Snake oil: (n) a quack remedy or panacea.
Anyone who has spent more than 10 minutes with me knows that I’m a pretty intense student of history. Old houses, old stories, books set in far away times? Gimme. There was the time on a trip to Biltmore where my partner and I ended up getting to see a few of the archive rooms and rooms used for storage of historical furniture and artifacts pulled from the estate over the years. “Are you going to be okay?,” he asked me. I couldn’t hear him. I was already on my hands and knees crawling under a claw foot tub to get a closer look at its feet. As we entered room after room, I looked at him with my heart pounding, my hands shaking. “I’m having a stroke I think. I am levitating. I will never recover from this day,” I told him.
In the late 1800s, Asian immigrants brought oils from Chinese water snakes to be used as a salve on aching muscles. So rich in Omega and fatty acids, and unlike anything Americans had used before, snake oil caught on, but there was an issue: all the snakes in the Americas didn’t have the same make up as Chinese water snakes and therefore anyone trying to duplicate this magic potion was essentially just selling jars of whatever oil they could find. Snake oil, once a truly helpful potion, had now become synonymous with fraud.
Soon after, traveling hucksters would infiltrate cities and towns, brandishing potions and solvents to cure what ailed residents they found there. These residents, desperate for relief for everything from thinning hair to chronic pain, handed over their hard earned money for usually what amounted to mineral oil or water. Snake oil salesmen gained a reputation akin to the guys we see on TV today yelling cheesy rhymes and peddling used cars from tiny dealerships, cars with a myriad of issues under the hood. Whatever these dudes were selling, it wasn’t legit and after a while, no one wanted it.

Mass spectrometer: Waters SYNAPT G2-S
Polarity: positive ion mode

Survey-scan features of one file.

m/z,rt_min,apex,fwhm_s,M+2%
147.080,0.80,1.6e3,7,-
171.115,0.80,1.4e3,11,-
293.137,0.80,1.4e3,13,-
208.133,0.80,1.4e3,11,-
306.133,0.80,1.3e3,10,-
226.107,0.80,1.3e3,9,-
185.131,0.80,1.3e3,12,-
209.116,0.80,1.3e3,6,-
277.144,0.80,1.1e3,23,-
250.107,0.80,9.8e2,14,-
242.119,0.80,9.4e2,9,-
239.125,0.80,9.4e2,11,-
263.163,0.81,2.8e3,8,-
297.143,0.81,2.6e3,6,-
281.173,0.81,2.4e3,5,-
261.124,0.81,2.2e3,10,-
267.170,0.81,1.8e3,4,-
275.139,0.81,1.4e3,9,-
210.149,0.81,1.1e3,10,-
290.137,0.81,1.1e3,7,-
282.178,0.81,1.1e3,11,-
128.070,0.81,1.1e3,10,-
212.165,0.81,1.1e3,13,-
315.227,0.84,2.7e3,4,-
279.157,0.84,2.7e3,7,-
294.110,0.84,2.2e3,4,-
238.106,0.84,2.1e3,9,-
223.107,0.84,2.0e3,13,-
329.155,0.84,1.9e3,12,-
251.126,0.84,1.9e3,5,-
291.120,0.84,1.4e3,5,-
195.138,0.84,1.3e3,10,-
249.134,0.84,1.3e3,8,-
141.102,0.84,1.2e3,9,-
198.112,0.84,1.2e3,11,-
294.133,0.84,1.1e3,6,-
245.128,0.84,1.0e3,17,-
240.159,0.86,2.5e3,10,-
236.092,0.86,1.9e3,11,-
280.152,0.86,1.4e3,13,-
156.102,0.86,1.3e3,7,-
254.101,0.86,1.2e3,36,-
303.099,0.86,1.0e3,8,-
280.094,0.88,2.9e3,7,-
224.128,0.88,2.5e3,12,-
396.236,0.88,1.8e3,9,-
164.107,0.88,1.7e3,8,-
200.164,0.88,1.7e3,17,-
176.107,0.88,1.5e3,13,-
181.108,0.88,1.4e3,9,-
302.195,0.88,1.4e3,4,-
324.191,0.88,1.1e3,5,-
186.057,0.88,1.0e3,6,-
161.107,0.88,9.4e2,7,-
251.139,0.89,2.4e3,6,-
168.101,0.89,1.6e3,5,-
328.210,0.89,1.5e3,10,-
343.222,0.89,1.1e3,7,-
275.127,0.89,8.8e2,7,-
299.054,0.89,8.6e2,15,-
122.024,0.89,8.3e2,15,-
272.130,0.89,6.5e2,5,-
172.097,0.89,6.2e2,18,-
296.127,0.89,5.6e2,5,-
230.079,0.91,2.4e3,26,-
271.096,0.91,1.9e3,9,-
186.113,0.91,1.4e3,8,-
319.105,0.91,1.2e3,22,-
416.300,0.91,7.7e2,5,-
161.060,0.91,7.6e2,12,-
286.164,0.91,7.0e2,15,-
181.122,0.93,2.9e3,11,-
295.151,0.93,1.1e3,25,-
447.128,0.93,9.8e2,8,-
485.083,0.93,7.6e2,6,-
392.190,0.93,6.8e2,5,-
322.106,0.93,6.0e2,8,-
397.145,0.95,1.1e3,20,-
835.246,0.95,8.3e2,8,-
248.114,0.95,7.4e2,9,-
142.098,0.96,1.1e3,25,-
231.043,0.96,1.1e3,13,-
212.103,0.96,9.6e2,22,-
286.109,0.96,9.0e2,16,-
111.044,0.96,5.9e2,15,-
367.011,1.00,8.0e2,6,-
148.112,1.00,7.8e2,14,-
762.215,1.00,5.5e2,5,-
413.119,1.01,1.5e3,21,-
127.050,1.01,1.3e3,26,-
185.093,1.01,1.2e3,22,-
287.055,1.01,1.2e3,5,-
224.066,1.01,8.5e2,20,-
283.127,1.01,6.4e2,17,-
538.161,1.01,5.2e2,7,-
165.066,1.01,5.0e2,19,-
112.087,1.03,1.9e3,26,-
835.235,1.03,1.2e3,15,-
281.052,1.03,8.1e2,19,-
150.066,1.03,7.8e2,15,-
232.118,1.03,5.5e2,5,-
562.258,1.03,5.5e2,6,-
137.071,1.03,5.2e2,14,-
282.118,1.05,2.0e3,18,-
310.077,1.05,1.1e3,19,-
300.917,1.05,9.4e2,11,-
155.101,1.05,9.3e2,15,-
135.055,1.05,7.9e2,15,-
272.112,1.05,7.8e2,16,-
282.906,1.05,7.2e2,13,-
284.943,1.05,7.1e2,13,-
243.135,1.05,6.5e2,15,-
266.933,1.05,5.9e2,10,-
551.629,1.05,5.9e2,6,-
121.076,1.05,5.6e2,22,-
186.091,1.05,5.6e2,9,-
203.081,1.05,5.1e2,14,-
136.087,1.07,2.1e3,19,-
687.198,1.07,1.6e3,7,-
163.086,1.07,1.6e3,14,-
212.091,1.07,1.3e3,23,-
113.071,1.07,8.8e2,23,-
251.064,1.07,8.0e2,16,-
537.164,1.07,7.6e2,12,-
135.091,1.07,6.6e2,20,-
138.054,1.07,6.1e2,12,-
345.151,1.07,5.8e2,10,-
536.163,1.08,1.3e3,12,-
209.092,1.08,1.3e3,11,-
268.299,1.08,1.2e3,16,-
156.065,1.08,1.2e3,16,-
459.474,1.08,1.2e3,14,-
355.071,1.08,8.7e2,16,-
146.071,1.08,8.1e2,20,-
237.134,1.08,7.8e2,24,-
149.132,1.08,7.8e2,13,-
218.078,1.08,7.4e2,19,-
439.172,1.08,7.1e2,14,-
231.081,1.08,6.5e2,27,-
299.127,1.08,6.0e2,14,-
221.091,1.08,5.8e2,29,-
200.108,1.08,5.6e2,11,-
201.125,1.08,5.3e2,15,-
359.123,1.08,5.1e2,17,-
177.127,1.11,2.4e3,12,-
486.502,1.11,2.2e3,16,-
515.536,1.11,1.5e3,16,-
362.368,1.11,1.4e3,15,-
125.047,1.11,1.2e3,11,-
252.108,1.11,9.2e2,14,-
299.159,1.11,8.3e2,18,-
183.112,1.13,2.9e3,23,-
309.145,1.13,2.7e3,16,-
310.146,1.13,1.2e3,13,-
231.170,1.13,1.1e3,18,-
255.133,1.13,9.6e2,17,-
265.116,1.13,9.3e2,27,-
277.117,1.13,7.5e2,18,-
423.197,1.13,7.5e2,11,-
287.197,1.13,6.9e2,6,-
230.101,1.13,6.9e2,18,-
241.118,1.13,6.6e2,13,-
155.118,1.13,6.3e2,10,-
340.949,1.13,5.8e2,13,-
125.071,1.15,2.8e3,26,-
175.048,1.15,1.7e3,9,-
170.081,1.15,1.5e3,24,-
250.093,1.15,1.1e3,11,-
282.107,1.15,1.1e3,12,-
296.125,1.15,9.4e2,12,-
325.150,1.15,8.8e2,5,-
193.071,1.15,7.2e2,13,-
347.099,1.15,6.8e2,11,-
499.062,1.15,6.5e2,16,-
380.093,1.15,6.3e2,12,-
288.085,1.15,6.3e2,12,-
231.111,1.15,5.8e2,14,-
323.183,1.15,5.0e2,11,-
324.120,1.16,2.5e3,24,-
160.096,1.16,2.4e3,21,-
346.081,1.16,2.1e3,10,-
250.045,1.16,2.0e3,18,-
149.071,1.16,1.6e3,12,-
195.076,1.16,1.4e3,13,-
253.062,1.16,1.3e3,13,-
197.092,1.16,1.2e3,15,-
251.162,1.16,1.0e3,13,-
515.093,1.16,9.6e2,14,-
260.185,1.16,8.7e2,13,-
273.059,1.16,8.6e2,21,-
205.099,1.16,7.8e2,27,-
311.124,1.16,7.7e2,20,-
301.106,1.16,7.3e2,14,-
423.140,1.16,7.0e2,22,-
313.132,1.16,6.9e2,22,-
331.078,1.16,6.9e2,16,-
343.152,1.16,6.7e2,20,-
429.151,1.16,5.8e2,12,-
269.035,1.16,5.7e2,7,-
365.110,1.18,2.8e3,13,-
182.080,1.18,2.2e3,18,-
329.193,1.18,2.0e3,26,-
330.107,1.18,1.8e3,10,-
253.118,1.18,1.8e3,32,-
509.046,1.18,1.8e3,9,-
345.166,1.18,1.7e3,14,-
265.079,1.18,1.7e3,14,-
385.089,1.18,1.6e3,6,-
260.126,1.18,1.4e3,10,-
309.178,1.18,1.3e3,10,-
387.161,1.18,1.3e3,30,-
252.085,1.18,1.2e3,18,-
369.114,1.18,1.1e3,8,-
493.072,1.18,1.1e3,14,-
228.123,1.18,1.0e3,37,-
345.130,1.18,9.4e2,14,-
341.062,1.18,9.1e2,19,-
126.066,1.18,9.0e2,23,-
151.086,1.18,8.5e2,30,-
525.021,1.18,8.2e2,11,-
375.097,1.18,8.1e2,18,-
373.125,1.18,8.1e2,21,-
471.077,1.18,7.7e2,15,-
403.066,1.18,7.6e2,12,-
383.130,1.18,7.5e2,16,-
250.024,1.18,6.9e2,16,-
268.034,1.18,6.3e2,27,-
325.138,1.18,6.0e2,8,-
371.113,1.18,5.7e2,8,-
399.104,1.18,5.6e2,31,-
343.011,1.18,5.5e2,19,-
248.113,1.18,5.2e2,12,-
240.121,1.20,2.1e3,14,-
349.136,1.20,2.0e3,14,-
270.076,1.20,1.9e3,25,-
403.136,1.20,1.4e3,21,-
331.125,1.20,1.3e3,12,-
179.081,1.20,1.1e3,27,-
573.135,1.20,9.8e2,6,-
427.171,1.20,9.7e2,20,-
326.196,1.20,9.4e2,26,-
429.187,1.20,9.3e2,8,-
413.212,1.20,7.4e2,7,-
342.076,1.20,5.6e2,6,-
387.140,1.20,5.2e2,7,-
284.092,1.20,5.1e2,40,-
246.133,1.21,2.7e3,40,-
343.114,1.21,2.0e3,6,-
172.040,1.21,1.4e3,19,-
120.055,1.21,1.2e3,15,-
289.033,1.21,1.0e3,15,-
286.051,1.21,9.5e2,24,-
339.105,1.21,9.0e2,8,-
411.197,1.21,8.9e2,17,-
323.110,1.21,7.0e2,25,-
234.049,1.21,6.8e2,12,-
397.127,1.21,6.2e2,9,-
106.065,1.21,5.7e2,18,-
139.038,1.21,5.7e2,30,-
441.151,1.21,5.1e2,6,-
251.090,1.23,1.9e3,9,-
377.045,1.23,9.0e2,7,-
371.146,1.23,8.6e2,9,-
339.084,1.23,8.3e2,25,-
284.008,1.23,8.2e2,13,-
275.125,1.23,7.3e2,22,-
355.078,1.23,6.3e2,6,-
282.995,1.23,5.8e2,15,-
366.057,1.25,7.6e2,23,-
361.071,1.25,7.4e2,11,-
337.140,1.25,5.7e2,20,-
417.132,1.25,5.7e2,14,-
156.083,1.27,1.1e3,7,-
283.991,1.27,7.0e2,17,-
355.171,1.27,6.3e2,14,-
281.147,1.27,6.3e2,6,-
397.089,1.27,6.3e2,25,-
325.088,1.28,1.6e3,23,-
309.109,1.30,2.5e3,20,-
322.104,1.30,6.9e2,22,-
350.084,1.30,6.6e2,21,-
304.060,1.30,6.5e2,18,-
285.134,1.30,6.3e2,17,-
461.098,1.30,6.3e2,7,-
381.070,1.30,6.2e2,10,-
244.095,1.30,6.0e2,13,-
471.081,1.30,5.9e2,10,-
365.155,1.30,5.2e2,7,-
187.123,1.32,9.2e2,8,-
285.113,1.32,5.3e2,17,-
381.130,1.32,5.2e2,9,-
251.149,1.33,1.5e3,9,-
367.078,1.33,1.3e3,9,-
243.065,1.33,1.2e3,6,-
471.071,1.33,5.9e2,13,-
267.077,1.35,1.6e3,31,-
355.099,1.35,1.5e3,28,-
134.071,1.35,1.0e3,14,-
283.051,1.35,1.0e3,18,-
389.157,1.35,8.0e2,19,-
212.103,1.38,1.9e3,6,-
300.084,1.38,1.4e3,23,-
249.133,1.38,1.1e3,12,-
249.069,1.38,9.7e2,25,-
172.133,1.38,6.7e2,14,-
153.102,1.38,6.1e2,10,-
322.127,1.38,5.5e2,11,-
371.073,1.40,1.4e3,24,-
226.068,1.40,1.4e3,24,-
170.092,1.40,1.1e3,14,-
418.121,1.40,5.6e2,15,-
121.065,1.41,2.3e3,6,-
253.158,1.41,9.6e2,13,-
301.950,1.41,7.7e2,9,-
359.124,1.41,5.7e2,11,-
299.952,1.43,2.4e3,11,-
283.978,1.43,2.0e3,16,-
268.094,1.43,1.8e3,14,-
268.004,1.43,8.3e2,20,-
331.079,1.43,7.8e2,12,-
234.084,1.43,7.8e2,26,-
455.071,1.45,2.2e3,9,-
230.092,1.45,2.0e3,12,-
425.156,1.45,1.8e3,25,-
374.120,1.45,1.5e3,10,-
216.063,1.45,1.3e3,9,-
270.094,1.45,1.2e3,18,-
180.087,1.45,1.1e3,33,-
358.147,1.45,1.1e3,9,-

When my best friend hauled out her basket of vitamins one afternoon, I looked at her with disbelief.
As she went down the list, pulling bottles out one after another like items from Mary Poppins’ magic purse, accompanied by monologues of all the woes they would certainly cure for me, a voice in the back of my head kept shouting, “Snake oil! Snake oil! Snake oil!” But, for several days afterwards I couldn’t get her speech out of my head; what if these little pills actually made me feel better? Finally, after a large glass of wine one Friday night, I got on a boutique vitamin website (who even knew there was such a thing) and took a few quizzes. My results: I needed iron, more energy, something for my hair and skin, something for stress, something for inflammation, something to regulate sleep, and a few more just for good measure. I used a promo code and clicked “Buy now” feeling hope and dread. The last time I took vitamins with any regularity they were shaped like Fred and Wilma. These likely were no different in function but quadruple the price. The packaging may have been different, but I was nearly positive I had just bought a vial of snake oil.
When my snake oil arrived, in its modern packaging with bright colors and trendy font on the box, I hate to admit, I got excited. At best, I’ll actually start feeling better. At worst, I just blew $50 on placebos. That night, I tore open the first pouch. “Hi Ashley!,” it greeted me in bold print. In a smaller font it told me to “Always maintain a kind of summer even in winter” a Thoreau quote I’m guilty of overusing myself to seem deep and well read on the internet. (I am those things by the way. And I also really love summer in case you were wondering.)